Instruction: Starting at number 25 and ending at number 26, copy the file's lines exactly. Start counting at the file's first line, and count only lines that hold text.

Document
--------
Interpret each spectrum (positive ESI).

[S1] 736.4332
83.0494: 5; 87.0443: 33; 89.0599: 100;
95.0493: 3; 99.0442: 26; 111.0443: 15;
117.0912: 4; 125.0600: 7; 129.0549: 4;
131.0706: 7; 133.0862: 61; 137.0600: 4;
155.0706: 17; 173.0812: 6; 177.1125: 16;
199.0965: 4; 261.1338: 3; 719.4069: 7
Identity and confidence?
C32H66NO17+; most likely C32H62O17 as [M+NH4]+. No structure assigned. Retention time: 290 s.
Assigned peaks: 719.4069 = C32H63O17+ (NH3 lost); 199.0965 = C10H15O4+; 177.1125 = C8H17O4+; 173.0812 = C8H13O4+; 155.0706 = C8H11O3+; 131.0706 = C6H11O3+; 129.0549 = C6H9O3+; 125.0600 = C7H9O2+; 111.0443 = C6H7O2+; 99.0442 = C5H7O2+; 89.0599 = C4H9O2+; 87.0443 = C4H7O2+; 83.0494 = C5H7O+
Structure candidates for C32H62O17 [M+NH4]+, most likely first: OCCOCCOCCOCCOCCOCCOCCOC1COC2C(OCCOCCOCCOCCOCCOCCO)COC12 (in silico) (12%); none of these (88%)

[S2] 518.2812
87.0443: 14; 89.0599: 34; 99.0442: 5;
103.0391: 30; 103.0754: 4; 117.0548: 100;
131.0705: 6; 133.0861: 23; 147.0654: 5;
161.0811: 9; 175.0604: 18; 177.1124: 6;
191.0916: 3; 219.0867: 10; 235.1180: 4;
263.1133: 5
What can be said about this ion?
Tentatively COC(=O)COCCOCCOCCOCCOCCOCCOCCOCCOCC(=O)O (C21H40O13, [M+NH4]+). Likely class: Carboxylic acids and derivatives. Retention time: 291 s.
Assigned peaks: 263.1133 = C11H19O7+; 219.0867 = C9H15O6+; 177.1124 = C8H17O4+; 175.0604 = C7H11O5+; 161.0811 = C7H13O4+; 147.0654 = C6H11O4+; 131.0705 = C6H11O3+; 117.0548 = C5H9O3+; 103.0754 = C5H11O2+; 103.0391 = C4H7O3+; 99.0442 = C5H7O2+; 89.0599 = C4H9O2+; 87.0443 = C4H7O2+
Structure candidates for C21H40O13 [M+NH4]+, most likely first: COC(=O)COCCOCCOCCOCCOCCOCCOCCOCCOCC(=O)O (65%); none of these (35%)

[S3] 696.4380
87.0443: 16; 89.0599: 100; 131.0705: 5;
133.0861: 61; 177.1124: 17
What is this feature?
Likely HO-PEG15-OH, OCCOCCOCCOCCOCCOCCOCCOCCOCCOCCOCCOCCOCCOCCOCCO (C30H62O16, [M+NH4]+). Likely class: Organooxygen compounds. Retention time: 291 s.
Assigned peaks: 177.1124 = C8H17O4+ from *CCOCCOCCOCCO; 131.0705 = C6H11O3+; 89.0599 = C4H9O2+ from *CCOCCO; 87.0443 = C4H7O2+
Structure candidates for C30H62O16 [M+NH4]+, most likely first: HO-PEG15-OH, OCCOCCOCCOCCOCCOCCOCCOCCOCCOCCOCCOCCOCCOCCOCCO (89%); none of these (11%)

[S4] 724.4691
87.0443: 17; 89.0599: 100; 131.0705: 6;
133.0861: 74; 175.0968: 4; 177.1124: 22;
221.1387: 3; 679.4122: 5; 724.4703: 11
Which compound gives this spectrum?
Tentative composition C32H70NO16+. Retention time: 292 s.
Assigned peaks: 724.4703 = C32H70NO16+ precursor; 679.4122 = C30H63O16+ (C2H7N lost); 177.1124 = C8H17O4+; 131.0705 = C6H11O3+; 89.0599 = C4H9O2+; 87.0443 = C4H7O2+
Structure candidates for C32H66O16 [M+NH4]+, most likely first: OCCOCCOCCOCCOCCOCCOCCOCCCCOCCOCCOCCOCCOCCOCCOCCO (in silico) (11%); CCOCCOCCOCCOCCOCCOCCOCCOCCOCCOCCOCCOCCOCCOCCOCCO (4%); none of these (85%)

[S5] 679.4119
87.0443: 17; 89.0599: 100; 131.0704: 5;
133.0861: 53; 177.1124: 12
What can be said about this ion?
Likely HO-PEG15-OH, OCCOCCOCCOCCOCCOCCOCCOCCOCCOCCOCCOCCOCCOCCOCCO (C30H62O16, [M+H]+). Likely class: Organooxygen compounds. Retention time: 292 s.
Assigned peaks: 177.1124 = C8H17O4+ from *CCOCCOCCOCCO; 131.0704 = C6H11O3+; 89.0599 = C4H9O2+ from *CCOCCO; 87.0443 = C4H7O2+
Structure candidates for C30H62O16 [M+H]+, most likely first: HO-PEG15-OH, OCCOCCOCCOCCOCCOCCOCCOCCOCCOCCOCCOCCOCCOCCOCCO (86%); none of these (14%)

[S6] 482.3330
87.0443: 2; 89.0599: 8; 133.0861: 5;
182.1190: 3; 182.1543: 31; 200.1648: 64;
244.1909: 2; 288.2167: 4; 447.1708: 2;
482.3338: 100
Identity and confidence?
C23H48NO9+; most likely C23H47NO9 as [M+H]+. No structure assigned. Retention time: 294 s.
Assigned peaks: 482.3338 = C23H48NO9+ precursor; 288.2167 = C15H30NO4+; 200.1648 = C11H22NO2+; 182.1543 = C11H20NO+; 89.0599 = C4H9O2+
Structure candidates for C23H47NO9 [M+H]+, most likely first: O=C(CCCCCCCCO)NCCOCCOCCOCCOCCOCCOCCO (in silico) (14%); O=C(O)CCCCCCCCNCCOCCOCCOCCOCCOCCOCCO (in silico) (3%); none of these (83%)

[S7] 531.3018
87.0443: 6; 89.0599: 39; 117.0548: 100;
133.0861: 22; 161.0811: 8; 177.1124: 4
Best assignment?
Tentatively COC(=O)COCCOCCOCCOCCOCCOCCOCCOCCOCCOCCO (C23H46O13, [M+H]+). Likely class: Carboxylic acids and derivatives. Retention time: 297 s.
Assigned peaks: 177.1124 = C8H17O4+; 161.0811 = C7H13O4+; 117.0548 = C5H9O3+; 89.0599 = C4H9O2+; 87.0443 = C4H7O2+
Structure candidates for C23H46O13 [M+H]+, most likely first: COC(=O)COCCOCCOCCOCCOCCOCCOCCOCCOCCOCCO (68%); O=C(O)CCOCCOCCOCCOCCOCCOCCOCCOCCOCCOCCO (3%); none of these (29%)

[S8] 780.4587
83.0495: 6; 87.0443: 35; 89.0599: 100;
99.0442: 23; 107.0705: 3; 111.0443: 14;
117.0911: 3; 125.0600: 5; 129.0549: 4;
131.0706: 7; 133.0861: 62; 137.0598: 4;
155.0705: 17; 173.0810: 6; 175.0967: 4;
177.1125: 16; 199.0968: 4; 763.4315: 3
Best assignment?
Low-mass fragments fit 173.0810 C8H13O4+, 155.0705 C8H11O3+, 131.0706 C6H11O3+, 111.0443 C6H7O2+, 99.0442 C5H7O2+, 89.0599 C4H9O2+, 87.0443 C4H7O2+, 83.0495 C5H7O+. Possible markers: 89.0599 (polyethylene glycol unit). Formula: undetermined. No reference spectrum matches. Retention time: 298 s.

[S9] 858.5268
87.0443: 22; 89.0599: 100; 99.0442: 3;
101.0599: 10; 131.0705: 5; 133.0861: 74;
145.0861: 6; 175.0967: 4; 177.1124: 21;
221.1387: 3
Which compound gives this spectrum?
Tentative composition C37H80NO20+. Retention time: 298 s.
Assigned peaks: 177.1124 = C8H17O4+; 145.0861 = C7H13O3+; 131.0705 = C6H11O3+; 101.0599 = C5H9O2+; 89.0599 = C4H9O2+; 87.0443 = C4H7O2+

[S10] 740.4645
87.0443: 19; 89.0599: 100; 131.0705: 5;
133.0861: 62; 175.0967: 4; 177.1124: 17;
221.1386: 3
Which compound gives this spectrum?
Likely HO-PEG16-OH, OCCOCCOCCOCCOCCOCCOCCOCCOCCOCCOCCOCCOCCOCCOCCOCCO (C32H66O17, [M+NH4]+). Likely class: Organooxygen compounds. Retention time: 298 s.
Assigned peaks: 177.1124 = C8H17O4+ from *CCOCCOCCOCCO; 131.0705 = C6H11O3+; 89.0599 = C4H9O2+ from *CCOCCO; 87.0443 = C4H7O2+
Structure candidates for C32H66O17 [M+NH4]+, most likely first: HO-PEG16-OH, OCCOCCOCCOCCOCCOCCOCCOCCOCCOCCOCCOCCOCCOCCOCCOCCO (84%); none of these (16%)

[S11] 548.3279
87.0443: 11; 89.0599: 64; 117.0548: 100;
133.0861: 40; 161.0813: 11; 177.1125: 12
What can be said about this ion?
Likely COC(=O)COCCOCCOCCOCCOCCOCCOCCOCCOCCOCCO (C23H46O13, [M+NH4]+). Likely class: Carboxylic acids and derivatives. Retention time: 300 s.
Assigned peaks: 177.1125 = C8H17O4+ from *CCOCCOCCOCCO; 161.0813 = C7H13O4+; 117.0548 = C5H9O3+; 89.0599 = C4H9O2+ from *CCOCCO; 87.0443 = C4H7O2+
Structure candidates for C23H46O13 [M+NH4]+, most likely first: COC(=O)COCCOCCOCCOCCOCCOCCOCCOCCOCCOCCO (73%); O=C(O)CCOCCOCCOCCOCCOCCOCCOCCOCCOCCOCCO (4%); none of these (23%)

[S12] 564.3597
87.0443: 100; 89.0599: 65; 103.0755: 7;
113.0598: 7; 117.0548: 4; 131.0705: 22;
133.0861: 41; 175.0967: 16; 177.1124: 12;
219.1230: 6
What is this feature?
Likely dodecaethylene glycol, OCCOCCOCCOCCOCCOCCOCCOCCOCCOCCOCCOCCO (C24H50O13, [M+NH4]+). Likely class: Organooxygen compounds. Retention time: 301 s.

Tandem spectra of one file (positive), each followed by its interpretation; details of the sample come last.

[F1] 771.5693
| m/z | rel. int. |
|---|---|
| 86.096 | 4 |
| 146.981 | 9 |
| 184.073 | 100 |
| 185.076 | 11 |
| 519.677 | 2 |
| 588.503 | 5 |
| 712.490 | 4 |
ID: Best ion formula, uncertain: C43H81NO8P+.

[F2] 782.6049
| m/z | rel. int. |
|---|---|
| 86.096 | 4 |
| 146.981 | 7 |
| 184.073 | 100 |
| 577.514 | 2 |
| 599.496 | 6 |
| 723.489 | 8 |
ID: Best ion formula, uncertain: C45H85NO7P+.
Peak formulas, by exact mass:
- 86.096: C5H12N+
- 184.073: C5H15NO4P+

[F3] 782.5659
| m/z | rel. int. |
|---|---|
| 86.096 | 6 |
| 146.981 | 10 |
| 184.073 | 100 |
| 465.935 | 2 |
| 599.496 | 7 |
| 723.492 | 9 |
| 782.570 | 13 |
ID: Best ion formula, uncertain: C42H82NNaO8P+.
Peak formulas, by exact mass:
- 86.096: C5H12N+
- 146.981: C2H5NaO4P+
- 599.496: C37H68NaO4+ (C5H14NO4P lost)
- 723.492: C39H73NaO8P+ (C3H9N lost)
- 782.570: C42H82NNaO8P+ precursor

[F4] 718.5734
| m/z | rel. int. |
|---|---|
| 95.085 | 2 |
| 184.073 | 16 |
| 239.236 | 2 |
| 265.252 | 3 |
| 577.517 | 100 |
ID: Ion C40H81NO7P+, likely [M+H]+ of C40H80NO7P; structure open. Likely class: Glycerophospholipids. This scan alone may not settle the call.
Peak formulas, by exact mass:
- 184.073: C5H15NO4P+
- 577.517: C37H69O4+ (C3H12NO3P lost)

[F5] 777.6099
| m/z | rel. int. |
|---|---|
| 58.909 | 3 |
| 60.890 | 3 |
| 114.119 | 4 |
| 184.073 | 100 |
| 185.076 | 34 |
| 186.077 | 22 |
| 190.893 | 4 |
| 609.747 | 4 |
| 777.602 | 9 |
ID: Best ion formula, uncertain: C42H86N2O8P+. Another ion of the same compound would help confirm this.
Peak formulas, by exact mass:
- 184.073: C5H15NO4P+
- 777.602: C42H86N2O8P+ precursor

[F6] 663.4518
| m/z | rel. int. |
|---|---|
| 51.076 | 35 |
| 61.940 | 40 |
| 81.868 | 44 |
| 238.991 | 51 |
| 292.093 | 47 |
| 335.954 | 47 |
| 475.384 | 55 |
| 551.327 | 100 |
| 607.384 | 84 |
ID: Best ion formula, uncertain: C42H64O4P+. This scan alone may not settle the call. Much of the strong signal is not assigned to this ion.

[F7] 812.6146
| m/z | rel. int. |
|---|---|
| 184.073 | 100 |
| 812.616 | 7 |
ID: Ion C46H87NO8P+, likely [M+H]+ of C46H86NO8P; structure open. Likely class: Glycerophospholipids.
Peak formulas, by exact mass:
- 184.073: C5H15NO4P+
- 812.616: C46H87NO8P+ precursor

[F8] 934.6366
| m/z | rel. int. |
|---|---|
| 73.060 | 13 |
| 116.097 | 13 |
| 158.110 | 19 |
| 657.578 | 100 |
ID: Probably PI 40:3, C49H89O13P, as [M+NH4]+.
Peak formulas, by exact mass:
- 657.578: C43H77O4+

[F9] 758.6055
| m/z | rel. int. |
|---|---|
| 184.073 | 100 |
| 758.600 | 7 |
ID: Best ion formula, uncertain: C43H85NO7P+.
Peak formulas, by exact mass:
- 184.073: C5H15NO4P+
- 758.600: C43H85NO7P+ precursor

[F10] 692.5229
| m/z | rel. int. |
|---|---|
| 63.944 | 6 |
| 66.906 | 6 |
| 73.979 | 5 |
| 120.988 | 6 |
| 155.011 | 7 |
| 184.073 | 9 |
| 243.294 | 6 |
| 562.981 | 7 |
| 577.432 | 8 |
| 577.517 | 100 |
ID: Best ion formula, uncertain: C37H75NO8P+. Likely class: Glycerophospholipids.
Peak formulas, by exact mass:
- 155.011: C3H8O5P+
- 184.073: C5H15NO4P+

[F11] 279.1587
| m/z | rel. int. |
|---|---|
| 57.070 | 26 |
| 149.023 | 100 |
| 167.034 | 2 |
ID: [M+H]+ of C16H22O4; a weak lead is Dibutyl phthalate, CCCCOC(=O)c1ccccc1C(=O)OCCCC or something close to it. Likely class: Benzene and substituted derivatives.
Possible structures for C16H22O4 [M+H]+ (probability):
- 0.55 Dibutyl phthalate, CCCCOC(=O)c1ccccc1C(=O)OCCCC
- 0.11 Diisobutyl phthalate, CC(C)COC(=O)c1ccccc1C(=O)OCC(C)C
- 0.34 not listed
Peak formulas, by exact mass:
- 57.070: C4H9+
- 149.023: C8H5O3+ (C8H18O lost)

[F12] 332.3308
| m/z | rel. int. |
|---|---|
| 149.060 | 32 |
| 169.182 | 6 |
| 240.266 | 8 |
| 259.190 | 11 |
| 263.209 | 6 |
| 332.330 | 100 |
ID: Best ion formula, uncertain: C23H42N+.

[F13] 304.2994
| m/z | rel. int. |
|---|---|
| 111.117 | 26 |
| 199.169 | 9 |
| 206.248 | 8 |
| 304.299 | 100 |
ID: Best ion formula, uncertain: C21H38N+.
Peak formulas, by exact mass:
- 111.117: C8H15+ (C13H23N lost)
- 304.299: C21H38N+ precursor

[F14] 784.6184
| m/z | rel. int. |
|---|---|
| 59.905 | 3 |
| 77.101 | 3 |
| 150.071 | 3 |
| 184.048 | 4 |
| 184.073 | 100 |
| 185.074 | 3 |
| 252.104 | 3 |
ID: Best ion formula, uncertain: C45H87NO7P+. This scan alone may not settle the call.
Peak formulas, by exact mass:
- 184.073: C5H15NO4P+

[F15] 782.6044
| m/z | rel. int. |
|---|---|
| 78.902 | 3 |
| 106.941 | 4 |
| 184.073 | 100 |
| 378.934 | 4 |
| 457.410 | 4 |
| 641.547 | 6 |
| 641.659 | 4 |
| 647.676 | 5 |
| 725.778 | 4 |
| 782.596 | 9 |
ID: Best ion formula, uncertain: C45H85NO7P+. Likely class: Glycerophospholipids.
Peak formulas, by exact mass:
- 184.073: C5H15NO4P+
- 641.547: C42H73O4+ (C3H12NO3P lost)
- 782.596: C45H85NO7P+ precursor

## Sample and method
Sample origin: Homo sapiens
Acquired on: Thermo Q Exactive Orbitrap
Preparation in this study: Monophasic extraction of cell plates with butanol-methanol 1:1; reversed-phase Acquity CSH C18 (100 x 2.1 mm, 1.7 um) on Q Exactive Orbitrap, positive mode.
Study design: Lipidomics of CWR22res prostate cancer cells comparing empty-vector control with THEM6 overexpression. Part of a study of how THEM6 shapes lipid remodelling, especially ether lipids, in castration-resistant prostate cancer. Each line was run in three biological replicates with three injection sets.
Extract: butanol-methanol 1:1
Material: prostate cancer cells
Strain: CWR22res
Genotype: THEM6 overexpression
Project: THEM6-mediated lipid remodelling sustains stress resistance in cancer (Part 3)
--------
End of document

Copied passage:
87.0443: 16; 89.0599: 100; 131.0705: 5;
133.0861: 61; 177.1124: 17